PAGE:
Lucky Shamrock



It’s been a tough year for all of us, so how about growing your own luck? While you are unlikely to find shamrock plants (Oxalis regnellii) outdoors in New England, you can certainly grow this symbol of St. Patrick’s Day indoors. The clover shaped leaves of this petite plant can be green or purple, and as an added bonus, the shamrock plant also produces delicate pink or white blooms intermittently through fall, winter and spring. Unlike most houseplants, the leaves of this plant fold up at night and reopen with the morning sun. In addition, the shamrock plant goes dormant during the summer months. This lucky houseplant is easy to grow and can bring luck to your home all year round.

St. Patrick used the shamrock to explain the Holy Trinity with the three leaves representing the Father, Son and Holy Spirit.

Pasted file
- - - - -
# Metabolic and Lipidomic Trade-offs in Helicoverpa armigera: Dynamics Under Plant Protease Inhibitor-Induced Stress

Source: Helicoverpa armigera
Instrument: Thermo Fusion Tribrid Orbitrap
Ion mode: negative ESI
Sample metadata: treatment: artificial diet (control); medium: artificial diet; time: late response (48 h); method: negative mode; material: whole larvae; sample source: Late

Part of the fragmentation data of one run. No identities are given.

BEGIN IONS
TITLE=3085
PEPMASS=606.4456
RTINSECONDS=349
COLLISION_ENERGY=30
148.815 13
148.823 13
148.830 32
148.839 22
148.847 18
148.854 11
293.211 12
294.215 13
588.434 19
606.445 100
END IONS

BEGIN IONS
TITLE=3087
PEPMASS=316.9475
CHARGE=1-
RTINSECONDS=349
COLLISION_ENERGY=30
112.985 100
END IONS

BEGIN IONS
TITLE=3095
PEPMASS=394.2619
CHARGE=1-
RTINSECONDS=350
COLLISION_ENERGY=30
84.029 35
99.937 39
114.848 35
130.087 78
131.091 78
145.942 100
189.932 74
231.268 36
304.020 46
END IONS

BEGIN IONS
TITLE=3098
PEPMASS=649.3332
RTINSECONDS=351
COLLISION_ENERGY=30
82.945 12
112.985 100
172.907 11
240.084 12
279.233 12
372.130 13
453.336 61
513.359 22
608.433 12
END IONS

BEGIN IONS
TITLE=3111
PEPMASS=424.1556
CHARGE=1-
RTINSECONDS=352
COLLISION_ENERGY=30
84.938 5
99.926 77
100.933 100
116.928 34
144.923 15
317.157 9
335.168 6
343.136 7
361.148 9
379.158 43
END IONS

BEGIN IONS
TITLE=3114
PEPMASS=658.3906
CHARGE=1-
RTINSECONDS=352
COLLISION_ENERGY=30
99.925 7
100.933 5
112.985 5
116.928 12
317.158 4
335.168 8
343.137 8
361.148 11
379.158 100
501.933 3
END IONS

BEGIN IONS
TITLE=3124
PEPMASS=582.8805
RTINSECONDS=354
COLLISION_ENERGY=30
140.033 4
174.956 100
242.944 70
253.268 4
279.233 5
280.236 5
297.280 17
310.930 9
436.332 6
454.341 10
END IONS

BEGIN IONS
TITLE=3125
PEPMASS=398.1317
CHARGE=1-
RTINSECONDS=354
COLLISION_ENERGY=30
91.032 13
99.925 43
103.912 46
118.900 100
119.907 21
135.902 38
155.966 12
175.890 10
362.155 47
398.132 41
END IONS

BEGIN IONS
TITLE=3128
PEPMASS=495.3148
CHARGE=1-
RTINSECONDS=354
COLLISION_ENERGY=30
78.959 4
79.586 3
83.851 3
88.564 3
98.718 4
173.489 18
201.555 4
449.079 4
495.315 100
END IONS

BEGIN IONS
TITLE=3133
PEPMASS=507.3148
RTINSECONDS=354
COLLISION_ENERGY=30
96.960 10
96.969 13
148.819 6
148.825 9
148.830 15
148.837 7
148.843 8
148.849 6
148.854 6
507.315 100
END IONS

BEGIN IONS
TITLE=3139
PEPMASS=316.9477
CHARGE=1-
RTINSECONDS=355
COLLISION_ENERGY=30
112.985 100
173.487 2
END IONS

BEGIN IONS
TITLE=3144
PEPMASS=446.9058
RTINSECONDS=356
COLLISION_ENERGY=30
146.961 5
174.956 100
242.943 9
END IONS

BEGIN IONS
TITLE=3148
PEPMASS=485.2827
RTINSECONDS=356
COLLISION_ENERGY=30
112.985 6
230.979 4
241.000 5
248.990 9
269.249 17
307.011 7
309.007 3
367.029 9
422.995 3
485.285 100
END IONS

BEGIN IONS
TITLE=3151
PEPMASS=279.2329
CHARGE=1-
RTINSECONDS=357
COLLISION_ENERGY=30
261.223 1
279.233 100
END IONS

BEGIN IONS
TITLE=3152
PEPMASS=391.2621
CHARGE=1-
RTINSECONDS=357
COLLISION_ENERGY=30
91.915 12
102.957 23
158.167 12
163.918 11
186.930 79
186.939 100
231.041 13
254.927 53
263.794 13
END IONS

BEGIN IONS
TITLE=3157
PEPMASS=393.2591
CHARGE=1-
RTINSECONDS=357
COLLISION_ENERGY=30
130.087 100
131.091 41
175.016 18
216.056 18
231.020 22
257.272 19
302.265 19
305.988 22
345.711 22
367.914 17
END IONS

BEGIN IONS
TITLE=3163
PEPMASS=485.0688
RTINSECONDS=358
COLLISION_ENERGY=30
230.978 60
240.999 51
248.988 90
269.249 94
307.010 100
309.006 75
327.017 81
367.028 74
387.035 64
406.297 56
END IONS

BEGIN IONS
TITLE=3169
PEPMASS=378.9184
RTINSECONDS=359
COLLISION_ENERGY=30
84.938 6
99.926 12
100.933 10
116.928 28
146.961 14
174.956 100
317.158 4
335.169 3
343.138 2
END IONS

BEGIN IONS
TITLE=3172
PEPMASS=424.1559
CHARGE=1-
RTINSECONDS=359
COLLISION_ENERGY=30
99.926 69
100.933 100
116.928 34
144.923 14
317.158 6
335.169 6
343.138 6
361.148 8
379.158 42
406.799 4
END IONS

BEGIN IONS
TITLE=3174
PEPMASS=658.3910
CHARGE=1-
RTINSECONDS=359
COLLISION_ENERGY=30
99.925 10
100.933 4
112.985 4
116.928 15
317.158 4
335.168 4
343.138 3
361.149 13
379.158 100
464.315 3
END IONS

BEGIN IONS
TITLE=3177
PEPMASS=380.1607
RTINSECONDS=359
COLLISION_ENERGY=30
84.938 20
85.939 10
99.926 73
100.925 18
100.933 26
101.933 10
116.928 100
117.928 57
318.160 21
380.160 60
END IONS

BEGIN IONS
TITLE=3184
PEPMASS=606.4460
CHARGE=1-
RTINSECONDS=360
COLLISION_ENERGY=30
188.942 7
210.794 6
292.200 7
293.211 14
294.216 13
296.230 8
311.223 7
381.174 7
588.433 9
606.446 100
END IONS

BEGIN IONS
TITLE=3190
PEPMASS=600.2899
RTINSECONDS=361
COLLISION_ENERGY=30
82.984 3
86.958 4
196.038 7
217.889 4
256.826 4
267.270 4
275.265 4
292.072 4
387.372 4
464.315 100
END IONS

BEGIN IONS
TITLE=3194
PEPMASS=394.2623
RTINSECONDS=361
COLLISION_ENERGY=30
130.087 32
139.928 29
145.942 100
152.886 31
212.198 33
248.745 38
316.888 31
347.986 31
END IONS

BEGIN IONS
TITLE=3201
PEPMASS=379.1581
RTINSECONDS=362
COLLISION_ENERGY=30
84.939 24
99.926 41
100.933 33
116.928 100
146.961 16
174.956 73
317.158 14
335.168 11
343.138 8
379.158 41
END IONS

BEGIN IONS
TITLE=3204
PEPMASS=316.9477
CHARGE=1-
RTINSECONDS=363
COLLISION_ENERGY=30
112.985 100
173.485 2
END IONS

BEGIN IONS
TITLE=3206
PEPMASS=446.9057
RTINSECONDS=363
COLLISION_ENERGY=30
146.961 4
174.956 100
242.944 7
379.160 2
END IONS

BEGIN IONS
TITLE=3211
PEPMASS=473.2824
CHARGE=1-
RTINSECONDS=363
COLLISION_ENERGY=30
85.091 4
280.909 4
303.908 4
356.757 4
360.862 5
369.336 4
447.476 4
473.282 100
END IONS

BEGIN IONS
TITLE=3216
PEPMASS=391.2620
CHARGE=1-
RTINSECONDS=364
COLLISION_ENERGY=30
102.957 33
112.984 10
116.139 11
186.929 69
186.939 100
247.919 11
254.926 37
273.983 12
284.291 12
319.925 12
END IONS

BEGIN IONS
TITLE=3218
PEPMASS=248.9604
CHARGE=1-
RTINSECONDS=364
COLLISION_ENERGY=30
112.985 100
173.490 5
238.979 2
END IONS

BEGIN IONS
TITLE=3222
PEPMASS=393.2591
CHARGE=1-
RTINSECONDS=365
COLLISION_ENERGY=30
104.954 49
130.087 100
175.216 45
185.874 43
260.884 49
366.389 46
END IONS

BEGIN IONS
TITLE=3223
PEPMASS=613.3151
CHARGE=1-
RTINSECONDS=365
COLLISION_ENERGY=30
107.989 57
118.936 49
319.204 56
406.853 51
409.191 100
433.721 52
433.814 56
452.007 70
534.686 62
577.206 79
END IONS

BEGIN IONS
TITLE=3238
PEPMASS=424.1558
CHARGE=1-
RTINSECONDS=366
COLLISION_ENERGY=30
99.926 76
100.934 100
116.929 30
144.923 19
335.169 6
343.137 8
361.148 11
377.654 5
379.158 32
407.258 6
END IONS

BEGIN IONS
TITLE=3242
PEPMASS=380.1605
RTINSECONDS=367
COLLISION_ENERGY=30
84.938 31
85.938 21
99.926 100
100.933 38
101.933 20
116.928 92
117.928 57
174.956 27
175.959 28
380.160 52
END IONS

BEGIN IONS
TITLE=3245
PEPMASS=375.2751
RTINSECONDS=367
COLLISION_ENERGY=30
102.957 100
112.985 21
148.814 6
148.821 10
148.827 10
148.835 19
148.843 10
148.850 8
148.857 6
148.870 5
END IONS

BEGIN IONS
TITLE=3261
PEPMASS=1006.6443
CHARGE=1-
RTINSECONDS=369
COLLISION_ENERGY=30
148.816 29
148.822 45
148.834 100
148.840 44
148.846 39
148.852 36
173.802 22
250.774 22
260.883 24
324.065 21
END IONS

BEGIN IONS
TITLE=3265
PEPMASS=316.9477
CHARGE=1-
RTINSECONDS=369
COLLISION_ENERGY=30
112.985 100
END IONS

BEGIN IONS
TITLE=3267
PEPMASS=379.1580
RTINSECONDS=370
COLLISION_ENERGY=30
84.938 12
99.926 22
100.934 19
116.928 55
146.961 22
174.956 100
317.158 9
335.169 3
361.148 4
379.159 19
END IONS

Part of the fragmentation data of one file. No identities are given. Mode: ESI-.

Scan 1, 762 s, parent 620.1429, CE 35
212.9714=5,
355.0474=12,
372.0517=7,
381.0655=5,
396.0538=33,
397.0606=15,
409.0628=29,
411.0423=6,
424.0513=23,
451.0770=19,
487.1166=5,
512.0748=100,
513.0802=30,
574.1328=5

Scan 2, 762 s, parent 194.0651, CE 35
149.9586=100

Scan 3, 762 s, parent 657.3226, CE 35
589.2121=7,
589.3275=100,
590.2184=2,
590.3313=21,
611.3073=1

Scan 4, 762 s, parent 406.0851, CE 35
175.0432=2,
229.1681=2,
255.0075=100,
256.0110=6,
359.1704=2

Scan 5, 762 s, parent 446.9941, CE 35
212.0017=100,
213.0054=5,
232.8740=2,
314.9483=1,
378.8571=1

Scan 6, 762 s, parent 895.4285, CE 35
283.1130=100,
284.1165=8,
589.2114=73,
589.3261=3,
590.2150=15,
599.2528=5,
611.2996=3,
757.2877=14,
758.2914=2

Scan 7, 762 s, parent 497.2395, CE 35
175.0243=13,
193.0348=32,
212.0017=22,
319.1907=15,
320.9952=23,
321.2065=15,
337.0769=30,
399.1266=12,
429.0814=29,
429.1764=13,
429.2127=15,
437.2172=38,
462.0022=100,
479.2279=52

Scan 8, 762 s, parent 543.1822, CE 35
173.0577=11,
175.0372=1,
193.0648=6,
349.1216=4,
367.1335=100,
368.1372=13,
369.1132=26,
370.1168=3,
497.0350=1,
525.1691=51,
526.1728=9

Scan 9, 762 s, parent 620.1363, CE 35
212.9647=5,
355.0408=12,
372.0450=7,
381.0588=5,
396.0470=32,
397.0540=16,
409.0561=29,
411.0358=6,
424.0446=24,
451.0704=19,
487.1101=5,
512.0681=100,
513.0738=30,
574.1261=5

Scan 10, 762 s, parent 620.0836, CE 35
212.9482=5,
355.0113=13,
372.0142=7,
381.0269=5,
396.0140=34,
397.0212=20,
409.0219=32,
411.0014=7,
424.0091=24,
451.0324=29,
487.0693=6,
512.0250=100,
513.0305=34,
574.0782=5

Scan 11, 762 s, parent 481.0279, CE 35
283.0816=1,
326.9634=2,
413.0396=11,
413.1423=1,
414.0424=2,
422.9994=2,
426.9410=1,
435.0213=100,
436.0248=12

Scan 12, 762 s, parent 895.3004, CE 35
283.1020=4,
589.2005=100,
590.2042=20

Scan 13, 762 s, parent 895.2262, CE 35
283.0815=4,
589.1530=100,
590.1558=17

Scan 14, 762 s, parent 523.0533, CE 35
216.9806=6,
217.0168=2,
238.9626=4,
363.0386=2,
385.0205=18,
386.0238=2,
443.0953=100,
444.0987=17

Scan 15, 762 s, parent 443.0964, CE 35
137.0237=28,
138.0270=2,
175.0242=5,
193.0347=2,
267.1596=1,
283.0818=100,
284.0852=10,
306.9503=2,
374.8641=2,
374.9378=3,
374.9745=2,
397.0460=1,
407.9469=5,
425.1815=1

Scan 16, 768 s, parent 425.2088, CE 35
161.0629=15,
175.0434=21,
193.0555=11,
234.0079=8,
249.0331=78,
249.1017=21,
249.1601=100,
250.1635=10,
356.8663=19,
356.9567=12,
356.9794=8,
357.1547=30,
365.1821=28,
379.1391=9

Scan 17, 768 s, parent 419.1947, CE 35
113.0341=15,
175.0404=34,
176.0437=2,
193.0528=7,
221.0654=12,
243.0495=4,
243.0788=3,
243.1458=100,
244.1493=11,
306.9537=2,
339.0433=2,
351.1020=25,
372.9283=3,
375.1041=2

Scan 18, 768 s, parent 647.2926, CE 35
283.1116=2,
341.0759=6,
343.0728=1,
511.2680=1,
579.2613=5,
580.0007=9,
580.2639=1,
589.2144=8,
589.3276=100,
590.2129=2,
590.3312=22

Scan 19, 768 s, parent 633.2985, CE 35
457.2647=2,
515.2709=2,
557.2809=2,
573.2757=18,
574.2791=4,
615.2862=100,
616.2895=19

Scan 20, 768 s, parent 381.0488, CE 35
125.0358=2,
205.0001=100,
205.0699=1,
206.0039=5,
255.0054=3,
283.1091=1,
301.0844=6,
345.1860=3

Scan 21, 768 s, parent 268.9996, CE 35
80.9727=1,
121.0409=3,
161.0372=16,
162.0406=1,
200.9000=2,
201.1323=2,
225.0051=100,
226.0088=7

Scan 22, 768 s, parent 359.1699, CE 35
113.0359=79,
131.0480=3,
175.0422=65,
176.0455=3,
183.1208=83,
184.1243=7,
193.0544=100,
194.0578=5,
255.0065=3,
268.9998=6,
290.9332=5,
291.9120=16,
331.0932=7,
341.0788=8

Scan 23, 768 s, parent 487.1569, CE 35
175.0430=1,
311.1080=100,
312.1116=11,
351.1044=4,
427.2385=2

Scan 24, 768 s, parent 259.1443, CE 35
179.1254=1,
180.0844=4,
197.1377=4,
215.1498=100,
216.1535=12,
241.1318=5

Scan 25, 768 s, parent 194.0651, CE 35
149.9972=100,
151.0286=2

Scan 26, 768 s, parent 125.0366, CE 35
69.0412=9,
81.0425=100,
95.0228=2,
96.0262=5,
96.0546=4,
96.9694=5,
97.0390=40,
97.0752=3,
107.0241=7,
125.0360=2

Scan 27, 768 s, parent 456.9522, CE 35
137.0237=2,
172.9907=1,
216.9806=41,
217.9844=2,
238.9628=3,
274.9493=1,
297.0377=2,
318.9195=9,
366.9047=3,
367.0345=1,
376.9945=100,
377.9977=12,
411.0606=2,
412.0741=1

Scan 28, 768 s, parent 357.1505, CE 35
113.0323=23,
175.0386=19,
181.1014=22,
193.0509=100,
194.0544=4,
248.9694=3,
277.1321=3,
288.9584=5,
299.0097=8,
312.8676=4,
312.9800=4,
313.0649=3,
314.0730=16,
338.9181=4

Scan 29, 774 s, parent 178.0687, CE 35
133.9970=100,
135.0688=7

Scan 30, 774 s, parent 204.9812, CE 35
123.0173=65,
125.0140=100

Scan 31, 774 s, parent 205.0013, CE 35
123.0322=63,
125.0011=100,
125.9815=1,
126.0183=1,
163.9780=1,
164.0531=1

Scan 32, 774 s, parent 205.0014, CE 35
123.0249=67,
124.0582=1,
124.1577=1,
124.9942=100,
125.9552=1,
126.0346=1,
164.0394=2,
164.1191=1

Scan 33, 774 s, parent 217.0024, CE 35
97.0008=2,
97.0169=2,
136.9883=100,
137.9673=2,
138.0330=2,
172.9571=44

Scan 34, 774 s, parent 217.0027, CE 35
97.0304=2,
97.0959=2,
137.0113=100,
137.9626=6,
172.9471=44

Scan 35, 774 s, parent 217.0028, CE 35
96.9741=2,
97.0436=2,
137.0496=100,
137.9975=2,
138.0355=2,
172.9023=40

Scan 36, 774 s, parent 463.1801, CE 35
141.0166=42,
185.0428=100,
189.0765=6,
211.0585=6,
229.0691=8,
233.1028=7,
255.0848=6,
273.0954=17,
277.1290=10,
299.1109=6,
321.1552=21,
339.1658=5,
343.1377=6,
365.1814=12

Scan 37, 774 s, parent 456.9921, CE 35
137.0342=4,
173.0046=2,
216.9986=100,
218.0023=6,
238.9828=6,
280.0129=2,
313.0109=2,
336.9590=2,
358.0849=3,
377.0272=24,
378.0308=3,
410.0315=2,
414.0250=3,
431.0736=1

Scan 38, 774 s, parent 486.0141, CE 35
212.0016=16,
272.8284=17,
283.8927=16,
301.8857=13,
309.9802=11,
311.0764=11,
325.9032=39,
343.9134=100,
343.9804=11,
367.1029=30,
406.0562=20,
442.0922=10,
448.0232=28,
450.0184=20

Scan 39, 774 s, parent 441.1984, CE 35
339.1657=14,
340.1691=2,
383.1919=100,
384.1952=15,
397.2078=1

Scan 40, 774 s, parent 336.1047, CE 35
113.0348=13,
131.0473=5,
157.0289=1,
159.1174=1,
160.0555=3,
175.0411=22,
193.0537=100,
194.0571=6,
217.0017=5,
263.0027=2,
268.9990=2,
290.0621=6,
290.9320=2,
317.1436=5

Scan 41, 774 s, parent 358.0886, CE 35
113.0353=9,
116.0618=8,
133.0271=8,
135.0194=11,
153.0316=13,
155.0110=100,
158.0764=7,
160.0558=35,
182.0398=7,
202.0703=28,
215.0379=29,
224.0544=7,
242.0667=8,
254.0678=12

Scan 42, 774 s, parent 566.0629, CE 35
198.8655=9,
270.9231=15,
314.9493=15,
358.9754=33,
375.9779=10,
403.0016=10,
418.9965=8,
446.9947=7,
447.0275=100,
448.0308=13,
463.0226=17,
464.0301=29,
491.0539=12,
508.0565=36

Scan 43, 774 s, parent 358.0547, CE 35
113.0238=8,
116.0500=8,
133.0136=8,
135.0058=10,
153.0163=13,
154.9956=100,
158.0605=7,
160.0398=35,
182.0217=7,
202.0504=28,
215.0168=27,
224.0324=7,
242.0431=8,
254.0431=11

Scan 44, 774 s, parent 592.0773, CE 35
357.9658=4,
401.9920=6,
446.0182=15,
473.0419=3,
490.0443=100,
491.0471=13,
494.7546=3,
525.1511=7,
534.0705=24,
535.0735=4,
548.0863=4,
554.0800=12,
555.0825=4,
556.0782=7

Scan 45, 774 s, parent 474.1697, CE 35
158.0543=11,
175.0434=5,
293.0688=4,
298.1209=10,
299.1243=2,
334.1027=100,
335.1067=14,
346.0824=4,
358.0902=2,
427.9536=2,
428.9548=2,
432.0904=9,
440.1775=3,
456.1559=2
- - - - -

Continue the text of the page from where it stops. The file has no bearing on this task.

The word shamrock comes from the Gaelic word seamrog, meaning “little clover”. St. Patrick used the shamrock to explain the Holy Trinity with the three leaves representing the Father, Son and Holy Spirit. A fourth leaf is said to be lucky.

How to keep your lucky shamrock plant healthy:

  1. Bright light: too little light can result in a leggy plant.
  2. Water sparingly, allow soil to dry out between waterings.
  3. Fertilize every few months with a houseplant fertilizer
  4. When the leaves start to die back in late spring or early summer, plant is going into dormancy; place plant in a cool, dark location. 
  5. While dormant, water infrequently, do not fertilize.
  6. Check dormant plant weekly for signs of growth and when new shoots start to appear, move back into the light and resume normal watering and fertilizing routines.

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